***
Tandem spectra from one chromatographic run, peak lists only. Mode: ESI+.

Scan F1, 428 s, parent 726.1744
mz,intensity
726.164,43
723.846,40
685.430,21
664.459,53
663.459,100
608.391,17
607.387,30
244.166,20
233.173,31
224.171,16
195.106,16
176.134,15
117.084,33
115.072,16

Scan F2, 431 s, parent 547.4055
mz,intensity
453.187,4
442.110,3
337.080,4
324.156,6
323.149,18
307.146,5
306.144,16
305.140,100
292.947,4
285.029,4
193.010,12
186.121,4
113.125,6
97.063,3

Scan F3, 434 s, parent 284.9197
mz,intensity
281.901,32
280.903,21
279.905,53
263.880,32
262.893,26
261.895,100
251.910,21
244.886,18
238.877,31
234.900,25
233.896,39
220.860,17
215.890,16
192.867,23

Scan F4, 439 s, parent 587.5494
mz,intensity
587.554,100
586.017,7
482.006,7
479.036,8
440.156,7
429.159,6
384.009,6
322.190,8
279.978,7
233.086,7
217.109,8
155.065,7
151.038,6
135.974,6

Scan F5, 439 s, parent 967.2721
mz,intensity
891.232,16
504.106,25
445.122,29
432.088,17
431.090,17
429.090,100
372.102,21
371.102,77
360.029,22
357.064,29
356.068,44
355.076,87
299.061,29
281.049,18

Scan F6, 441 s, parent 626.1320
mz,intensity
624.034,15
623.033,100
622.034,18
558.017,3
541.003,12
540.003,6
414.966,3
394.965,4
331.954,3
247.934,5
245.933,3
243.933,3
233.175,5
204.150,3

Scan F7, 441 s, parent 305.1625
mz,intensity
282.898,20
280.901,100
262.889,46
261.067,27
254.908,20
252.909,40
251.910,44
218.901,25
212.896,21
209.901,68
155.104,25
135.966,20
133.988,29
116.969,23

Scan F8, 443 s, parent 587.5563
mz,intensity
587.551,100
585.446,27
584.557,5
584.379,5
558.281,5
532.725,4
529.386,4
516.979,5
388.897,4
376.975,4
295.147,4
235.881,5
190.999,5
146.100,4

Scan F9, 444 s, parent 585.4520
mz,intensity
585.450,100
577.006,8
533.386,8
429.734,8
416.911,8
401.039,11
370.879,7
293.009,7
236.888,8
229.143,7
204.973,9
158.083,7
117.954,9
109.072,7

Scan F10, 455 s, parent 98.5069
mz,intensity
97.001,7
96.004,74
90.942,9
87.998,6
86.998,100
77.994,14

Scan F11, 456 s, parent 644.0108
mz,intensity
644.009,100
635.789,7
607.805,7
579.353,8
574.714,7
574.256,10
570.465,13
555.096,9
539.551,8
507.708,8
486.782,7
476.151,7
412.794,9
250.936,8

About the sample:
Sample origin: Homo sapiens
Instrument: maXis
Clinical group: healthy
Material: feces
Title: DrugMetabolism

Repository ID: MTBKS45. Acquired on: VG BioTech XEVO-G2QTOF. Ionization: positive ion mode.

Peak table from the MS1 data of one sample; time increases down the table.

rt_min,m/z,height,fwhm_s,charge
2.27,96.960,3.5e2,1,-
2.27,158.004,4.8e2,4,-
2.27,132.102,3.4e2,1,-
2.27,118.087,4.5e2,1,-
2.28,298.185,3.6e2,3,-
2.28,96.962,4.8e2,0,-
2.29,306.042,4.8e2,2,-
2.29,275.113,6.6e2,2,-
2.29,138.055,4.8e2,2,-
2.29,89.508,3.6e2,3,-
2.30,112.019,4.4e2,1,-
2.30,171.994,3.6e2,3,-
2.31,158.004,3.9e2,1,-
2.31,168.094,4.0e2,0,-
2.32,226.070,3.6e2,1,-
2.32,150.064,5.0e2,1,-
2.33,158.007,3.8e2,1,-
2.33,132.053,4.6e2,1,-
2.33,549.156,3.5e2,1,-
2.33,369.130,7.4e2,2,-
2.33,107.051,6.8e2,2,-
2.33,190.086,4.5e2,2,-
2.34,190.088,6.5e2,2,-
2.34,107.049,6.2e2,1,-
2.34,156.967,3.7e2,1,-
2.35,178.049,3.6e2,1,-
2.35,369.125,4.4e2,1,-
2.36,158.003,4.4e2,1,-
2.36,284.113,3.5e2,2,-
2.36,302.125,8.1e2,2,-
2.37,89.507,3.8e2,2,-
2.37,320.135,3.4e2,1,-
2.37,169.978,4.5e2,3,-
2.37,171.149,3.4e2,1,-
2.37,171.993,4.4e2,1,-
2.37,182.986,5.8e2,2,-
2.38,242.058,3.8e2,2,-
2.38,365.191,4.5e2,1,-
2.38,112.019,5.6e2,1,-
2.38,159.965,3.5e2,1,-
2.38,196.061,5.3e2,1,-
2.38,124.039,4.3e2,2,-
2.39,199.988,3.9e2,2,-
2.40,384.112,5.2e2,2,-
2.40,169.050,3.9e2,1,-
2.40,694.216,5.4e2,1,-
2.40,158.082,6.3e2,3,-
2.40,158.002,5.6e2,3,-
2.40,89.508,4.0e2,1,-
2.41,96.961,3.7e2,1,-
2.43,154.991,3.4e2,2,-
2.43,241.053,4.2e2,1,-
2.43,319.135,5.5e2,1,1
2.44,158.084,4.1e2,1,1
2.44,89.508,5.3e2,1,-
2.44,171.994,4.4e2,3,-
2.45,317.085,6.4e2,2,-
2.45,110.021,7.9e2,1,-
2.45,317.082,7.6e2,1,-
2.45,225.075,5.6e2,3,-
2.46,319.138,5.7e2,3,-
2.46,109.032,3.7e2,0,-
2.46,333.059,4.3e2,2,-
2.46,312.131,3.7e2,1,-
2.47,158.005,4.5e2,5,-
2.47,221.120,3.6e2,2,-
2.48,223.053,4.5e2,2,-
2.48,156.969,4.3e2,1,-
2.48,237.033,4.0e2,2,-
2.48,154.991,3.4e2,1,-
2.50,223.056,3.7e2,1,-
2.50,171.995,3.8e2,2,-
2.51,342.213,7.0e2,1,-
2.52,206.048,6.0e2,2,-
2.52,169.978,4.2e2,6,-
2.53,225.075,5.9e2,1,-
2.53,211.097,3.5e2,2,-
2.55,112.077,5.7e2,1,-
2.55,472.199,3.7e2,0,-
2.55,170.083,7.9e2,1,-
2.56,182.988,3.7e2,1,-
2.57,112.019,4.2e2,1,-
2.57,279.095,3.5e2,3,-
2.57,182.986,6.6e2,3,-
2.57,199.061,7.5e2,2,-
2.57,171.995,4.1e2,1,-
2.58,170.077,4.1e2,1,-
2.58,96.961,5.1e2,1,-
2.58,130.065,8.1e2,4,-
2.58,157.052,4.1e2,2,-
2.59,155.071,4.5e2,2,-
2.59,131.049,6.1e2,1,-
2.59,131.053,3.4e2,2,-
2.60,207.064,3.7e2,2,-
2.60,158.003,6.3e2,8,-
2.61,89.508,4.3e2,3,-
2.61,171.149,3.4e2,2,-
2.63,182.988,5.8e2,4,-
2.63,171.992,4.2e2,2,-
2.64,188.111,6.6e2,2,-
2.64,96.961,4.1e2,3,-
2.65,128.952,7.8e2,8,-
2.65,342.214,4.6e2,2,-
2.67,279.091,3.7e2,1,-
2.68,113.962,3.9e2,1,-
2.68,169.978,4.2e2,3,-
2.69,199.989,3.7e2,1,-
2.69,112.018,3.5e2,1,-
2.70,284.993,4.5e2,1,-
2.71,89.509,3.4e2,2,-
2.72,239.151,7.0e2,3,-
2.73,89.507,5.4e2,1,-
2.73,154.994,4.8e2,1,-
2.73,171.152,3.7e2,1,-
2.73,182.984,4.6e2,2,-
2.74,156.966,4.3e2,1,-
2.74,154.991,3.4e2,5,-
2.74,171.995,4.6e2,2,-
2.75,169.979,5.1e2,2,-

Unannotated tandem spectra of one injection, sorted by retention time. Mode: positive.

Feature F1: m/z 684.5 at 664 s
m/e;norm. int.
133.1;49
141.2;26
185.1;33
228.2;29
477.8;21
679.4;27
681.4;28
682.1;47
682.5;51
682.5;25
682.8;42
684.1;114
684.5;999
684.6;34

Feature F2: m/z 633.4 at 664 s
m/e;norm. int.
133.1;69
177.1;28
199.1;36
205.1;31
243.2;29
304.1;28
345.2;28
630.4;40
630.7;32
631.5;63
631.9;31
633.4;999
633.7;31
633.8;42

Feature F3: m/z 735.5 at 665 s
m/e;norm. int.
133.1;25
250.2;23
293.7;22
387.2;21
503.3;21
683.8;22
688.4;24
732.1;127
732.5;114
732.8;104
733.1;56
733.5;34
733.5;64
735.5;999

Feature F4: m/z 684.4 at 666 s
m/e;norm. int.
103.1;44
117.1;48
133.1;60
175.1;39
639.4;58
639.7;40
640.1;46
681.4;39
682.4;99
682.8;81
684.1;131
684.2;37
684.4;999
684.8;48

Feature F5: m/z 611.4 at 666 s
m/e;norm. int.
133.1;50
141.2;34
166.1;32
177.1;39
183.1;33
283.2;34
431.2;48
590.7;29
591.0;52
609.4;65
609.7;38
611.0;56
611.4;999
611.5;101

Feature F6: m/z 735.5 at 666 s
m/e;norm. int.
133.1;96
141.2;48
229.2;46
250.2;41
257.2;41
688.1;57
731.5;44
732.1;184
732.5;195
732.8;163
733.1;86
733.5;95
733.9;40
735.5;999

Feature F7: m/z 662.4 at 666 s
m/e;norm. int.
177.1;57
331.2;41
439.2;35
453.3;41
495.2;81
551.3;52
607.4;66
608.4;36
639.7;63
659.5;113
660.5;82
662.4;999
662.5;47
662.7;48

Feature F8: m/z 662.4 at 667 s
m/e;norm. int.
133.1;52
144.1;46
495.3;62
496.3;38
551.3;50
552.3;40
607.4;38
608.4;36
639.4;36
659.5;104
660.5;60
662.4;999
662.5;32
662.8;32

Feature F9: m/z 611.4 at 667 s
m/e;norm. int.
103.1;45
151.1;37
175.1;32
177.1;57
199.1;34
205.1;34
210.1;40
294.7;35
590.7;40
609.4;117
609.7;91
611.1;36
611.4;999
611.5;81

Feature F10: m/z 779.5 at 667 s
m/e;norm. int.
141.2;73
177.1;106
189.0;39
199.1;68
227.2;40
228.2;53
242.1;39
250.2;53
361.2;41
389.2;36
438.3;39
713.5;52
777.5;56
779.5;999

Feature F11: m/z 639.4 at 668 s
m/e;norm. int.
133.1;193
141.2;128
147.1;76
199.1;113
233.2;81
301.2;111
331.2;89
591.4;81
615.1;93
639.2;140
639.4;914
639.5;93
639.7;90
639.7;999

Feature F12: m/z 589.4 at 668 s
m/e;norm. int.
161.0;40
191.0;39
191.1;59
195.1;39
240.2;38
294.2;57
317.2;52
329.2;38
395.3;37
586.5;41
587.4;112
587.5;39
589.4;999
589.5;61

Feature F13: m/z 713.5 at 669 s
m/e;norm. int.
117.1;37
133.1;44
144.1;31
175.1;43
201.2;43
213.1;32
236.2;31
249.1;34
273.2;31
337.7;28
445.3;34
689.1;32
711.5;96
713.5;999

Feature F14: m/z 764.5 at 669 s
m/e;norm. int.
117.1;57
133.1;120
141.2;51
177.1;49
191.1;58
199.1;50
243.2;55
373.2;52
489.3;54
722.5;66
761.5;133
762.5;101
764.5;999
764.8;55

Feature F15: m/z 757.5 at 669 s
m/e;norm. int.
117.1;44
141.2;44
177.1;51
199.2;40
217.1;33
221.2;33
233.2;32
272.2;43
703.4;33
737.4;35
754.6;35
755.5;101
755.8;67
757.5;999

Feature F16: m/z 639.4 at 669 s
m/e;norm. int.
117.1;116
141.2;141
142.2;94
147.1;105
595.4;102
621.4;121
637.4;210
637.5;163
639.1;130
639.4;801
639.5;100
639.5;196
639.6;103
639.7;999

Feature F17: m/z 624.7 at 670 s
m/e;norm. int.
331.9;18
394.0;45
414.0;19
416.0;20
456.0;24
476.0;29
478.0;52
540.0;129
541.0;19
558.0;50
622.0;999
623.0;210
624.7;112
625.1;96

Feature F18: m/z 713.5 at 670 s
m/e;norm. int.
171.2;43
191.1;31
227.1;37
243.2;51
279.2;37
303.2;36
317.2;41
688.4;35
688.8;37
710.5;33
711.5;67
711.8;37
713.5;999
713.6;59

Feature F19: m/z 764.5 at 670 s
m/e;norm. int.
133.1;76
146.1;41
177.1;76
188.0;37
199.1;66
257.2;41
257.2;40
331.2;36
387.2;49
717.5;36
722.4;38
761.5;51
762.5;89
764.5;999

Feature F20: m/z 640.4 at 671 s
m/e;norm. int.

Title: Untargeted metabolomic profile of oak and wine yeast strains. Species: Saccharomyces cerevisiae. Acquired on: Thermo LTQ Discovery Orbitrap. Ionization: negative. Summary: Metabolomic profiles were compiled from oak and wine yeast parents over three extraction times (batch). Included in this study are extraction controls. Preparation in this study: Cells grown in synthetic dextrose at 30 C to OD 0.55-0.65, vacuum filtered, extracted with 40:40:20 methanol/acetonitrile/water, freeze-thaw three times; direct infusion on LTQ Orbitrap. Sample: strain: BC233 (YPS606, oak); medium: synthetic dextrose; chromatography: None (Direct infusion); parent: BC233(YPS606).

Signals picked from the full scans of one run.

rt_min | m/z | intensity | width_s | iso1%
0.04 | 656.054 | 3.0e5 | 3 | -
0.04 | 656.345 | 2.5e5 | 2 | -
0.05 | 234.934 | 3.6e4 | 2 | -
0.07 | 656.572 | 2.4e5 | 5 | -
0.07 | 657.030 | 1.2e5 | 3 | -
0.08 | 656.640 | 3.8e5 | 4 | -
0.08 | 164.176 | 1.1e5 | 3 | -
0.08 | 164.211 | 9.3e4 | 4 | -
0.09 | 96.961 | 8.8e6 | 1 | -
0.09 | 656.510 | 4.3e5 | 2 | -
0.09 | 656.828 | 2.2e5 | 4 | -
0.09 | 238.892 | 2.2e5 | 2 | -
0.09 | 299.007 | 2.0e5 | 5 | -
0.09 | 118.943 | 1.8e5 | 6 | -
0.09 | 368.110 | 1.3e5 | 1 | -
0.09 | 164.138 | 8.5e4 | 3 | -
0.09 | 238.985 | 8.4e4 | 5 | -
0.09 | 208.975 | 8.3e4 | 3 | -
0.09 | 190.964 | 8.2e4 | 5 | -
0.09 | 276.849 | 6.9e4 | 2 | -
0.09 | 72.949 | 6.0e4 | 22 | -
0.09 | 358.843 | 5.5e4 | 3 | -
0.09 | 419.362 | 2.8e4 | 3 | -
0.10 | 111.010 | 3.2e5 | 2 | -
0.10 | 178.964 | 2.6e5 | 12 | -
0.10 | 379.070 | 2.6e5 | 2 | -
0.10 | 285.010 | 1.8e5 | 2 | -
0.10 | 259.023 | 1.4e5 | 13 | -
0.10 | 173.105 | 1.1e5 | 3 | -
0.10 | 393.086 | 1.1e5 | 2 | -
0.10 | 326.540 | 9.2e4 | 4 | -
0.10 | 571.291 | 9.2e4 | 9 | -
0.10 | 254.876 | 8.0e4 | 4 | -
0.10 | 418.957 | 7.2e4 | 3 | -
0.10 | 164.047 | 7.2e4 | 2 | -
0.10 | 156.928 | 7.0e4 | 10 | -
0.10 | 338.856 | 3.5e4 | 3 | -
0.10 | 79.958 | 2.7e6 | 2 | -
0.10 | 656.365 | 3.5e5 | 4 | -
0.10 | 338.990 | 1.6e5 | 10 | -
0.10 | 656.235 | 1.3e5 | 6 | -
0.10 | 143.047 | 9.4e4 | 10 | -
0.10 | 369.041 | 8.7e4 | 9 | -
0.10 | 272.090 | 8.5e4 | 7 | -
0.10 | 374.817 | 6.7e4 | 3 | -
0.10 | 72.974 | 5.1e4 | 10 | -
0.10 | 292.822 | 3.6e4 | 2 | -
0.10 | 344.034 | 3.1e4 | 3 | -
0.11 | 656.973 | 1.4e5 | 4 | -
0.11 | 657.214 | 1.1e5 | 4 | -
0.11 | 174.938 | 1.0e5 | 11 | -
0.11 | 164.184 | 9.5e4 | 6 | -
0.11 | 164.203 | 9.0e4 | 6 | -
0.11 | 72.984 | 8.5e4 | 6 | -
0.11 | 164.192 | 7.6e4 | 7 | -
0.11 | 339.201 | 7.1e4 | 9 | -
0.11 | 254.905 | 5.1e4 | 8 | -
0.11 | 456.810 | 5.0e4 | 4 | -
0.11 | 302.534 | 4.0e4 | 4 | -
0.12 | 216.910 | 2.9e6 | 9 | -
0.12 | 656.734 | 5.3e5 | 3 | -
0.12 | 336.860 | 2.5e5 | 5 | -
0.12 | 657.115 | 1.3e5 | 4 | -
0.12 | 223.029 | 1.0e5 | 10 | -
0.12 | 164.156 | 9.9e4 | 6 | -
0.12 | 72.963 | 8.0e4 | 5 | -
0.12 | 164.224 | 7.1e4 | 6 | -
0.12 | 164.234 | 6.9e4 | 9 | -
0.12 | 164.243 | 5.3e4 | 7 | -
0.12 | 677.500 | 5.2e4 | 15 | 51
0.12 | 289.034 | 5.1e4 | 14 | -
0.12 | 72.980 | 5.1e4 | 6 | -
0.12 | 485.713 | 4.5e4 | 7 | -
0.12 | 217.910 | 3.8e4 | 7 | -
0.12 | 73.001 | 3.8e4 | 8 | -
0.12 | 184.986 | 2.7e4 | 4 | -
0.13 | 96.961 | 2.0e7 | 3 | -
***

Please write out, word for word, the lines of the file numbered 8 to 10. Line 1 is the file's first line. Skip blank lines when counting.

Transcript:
663.459,100
608.391,17
607.387,30